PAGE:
In Dewey Redman's knowing hands, the tenor saxophone is capable of expressing surprisingly varied emotions, colors and moods. After clearing a little room for his quartet at the crowded One Step Down last night, Redman opened with "Gotta Get Some Sleep," the first of three original pieces. It was an extended post-bop excursion which beautifully balanced a sense of enormous motion and restlessness with moments of unencumbered swing and quiet reflection.

Another tune, as yet untitled, was dedicated to Martin Luther King. This was an unusually expressive ballad, a haunting melody initially carried by Redman and then thoughtfully expanded upon by pianist Charles Eubanks. Drummer John Betsch's sensitive brush work and bassist Mark Helias' understated support made the tribute all the more eloquent.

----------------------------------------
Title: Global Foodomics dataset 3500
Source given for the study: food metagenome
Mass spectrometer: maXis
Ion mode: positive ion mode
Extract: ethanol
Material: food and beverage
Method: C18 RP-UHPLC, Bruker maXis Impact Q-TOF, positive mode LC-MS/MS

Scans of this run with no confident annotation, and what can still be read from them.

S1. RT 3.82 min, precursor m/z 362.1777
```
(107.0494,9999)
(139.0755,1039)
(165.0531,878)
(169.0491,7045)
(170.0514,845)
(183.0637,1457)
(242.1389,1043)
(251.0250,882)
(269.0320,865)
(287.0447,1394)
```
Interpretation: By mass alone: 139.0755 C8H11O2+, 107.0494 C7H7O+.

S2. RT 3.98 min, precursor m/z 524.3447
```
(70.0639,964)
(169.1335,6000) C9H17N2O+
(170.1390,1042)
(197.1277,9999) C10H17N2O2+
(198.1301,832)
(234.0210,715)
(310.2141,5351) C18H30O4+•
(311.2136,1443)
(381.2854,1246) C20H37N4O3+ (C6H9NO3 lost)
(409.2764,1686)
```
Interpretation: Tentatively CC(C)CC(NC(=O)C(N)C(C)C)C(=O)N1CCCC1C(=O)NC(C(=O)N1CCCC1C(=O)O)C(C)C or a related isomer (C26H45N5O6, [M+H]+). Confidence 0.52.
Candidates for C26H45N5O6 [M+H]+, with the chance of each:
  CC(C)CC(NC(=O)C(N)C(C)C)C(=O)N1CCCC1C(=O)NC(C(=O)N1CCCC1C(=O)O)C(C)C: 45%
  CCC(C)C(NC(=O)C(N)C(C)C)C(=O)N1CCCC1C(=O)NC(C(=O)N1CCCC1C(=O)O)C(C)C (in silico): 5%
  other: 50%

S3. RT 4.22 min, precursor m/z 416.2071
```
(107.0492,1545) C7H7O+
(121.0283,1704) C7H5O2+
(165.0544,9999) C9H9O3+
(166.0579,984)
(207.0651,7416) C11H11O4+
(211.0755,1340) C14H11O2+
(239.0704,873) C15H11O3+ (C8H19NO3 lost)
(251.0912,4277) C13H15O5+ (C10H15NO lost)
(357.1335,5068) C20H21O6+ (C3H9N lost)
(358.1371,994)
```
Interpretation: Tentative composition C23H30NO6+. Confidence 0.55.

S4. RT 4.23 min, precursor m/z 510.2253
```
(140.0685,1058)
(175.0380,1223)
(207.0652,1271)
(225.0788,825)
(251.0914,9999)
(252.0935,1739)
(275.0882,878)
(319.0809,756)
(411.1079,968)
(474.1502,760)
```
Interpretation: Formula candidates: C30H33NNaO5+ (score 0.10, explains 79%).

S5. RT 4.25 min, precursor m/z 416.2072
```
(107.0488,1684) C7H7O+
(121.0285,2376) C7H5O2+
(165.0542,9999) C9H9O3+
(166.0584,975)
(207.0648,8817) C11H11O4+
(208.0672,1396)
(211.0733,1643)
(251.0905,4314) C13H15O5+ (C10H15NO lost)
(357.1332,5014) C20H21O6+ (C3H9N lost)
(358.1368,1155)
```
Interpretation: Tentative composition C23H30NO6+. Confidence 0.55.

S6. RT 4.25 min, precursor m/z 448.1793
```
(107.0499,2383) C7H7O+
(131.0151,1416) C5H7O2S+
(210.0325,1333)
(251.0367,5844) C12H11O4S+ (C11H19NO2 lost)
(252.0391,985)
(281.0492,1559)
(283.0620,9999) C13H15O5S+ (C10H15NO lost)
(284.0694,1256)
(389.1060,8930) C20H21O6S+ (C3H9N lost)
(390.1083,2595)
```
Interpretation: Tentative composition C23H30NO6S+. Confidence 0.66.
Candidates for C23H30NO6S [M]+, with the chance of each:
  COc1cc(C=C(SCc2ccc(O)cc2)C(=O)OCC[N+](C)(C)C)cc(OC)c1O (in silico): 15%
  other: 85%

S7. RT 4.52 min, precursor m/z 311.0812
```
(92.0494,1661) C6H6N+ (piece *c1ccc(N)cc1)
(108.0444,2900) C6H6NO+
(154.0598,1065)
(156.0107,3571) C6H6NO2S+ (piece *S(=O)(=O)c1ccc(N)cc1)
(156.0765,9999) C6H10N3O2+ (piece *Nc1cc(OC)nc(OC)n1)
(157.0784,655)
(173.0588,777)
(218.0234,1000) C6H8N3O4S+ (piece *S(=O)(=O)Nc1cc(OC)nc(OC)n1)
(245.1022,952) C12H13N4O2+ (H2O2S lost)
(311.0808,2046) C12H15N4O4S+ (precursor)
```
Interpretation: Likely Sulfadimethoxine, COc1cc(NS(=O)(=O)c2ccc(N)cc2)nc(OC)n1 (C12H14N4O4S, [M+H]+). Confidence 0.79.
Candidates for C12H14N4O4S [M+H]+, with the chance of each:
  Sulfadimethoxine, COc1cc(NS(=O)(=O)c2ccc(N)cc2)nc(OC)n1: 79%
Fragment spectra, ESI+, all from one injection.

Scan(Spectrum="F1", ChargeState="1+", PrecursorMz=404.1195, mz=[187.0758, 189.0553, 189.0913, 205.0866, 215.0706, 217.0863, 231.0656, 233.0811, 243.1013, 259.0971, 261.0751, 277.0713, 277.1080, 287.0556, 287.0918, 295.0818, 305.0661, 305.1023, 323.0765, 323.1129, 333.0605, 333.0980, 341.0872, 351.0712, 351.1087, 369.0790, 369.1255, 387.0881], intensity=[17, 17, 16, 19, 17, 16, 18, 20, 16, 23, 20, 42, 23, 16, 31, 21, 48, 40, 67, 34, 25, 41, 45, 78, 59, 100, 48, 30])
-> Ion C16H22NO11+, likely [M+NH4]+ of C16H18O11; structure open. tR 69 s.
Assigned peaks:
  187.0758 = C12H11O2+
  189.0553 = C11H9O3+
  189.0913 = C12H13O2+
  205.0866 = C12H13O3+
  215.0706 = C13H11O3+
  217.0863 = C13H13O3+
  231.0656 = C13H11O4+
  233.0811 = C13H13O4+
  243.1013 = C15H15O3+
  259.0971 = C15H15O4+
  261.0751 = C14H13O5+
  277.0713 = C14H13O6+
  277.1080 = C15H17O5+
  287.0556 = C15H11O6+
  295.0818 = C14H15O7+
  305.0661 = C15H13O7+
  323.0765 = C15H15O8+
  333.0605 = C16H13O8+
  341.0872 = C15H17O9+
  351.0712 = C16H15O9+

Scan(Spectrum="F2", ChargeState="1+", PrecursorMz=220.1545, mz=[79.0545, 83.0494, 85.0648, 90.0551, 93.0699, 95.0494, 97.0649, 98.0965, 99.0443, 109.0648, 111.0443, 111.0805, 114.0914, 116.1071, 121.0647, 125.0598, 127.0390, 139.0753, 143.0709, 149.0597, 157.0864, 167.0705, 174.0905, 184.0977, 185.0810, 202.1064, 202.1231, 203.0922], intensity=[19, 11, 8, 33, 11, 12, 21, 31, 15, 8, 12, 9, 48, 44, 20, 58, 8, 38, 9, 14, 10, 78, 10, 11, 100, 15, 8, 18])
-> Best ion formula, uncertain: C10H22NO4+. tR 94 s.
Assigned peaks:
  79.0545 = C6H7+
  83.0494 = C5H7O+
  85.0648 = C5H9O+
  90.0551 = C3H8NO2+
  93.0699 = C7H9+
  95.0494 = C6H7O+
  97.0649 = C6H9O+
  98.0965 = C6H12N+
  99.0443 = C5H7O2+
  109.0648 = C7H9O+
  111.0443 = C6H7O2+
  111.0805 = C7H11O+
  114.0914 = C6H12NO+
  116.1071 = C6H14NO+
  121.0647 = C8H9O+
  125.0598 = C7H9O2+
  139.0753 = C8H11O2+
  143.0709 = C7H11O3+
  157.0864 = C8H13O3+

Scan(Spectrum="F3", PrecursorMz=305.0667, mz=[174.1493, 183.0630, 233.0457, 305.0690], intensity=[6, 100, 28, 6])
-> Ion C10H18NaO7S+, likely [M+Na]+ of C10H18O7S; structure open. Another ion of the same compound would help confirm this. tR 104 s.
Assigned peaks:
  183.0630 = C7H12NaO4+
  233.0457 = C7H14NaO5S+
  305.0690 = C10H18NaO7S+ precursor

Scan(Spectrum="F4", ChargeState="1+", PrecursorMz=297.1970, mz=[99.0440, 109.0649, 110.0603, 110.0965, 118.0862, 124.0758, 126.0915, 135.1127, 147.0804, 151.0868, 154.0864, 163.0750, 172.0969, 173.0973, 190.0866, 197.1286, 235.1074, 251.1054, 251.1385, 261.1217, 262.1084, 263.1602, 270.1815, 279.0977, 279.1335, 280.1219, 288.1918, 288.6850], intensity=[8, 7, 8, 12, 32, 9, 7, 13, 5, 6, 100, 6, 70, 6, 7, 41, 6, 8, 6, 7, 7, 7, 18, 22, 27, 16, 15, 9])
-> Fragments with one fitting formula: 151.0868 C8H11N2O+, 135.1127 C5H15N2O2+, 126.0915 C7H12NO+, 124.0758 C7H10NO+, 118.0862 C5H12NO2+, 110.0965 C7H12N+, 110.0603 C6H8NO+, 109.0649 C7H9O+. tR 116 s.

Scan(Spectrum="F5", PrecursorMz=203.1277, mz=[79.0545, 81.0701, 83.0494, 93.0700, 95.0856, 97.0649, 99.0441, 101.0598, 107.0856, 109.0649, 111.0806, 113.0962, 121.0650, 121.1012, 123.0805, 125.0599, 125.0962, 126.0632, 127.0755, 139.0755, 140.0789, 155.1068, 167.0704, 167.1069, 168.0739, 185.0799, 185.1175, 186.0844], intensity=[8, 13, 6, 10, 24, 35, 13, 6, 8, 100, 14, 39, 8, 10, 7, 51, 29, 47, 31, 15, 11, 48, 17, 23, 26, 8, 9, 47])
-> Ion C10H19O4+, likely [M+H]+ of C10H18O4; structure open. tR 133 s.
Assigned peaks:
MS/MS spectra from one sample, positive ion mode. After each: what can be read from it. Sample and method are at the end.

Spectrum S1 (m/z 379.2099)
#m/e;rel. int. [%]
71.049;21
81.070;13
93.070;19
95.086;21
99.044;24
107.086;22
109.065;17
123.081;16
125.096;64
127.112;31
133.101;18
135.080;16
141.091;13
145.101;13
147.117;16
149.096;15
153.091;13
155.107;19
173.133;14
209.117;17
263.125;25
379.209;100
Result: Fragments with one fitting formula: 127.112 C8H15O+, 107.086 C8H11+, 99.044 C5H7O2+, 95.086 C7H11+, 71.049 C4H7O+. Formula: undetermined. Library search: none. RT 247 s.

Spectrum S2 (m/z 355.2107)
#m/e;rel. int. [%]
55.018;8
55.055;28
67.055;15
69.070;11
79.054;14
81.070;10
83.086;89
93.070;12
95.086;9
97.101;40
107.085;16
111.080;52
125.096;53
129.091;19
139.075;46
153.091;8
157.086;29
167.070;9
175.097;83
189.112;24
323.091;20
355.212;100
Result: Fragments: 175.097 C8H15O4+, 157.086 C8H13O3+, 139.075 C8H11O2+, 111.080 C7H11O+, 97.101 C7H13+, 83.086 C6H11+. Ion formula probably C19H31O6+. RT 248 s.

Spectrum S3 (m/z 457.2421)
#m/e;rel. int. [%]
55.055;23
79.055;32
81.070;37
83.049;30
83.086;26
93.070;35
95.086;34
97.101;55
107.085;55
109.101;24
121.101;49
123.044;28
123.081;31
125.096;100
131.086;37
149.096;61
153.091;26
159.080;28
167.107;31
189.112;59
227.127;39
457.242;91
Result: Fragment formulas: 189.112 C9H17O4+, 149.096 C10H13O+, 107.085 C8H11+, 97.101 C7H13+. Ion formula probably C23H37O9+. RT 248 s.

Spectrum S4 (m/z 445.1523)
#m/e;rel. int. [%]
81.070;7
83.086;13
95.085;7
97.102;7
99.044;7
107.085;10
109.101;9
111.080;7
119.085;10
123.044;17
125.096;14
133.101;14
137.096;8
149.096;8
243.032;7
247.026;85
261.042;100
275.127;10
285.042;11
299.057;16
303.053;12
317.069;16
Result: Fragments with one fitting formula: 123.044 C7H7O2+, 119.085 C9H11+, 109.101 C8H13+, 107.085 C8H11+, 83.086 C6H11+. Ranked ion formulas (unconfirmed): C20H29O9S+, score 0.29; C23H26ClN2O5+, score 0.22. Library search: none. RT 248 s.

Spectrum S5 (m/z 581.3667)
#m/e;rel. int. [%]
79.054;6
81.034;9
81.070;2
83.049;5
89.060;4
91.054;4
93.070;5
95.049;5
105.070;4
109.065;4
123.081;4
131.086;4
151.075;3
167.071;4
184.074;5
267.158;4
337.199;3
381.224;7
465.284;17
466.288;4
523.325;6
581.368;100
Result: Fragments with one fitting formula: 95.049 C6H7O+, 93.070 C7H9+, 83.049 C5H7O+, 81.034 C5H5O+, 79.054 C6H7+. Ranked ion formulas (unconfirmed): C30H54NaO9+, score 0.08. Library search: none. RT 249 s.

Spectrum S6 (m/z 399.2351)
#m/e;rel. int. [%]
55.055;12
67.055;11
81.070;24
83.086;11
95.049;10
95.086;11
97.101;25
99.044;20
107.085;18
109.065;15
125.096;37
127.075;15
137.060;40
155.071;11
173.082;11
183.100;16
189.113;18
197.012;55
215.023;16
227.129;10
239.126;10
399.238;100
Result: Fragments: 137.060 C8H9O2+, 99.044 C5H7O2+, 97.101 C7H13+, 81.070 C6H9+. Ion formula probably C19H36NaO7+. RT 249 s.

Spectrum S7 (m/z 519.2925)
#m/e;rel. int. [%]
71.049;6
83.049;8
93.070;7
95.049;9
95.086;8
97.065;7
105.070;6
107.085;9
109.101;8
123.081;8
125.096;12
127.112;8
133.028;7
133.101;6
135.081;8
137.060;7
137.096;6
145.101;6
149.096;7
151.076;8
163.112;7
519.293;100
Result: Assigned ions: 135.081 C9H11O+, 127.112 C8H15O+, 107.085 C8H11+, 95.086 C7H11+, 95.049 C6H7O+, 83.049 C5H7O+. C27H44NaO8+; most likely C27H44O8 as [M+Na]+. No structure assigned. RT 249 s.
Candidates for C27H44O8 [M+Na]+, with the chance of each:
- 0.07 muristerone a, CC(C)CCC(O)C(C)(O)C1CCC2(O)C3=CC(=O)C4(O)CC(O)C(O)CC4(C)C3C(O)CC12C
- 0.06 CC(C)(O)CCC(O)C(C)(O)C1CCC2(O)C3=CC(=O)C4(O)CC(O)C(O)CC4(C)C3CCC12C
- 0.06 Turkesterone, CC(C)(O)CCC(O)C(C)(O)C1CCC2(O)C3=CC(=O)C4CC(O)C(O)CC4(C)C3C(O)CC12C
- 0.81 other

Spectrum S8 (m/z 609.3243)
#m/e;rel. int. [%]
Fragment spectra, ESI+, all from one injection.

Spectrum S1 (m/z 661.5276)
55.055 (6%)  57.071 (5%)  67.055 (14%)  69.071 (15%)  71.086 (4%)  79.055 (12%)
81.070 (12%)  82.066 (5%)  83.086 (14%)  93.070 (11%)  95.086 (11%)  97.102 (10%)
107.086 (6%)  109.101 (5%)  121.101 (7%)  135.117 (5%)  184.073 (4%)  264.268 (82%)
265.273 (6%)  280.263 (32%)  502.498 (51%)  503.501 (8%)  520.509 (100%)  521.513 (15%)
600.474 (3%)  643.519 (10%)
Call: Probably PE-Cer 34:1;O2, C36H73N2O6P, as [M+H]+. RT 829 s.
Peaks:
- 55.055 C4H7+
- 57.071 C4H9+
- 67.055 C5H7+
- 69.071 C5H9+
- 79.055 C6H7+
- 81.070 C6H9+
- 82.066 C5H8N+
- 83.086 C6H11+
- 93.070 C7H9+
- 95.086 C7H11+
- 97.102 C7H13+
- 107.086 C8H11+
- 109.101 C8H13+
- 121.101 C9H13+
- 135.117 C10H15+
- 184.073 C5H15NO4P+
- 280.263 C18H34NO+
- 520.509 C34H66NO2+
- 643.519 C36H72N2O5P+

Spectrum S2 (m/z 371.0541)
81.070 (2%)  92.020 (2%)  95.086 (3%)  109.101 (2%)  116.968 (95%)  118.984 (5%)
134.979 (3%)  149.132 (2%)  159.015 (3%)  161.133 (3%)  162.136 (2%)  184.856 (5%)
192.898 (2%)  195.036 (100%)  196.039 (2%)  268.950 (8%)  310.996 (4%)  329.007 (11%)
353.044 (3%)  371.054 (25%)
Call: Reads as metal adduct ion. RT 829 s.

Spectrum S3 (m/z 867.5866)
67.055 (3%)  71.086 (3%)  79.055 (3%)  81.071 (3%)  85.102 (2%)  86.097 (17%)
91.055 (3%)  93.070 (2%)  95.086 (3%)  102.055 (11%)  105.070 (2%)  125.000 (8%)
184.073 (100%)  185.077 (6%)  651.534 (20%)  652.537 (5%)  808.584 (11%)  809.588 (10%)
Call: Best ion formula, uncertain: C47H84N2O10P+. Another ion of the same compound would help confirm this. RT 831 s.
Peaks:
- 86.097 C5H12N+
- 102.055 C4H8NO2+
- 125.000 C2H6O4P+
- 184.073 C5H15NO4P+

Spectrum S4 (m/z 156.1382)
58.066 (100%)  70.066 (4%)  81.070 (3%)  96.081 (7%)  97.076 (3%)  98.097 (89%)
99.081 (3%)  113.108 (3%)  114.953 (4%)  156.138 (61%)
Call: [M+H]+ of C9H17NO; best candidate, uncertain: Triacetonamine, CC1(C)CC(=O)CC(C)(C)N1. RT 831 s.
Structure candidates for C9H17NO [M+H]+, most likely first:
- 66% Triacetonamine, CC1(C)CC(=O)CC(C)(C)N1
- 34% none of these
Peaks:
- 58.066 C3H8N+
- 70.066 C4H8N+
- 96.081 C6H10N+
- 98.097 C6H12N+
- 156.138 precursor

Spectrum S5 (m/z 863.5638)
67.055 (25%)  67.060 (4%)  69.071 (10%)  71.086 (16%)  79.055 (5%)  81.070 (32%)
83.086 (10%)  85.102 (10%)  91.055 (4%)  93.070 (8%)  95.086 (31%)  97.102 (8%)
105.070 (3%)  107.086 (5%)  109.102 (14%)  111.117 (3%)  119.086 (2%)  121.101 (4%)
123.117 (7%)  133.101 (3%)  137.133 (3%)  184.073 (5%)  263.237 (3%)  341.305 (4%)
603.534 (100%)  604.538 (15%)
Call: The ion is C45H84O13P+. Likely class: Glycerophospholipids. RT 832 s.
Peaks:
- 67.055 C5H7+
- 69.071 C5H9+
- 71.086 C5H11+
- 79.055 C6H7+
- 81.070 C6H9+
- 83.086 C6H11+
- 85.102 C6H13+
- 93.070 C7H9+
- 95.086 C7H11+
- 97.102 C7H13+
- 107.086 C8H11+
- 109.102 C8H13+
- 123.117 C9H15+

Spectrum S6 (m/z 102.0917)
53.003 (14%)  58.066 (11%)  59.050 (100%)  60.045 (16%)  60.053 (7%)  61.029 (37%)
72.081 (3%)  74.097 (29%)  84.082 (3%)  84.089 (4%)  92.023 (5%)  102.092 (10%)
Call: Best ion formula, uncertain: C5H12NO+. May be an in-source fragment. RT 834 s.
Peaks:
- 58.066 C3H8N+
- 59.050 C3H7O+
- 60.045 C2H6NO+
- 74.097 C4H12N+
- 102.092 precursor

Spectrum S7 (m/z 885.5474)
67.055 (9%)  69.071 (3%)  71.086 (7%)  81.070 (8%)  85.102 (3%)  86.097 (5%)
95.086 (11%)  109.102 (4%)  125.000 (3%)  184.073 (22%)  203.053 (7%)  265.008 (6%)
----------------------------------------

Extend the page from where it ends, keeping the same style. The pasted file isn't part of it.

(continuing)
In addition to Ornette Coleman, with whom Redman played, he is clearly influenced by Sonny Rollins and John Coltrane. Like Coltrane's, his improvisations have a discernible logic and direction no matter what the context; and Rollins' aggressive approach could often be heard on Redman's more mainstream offerings like "Joie de Vivre."

All that was missing from last night's opening set was Redman's musette. He didn't play this evocative double reed instrument, but there's always the possibility he will tonight when he performs again. With or without it, he'll be playing jazz of a very high order.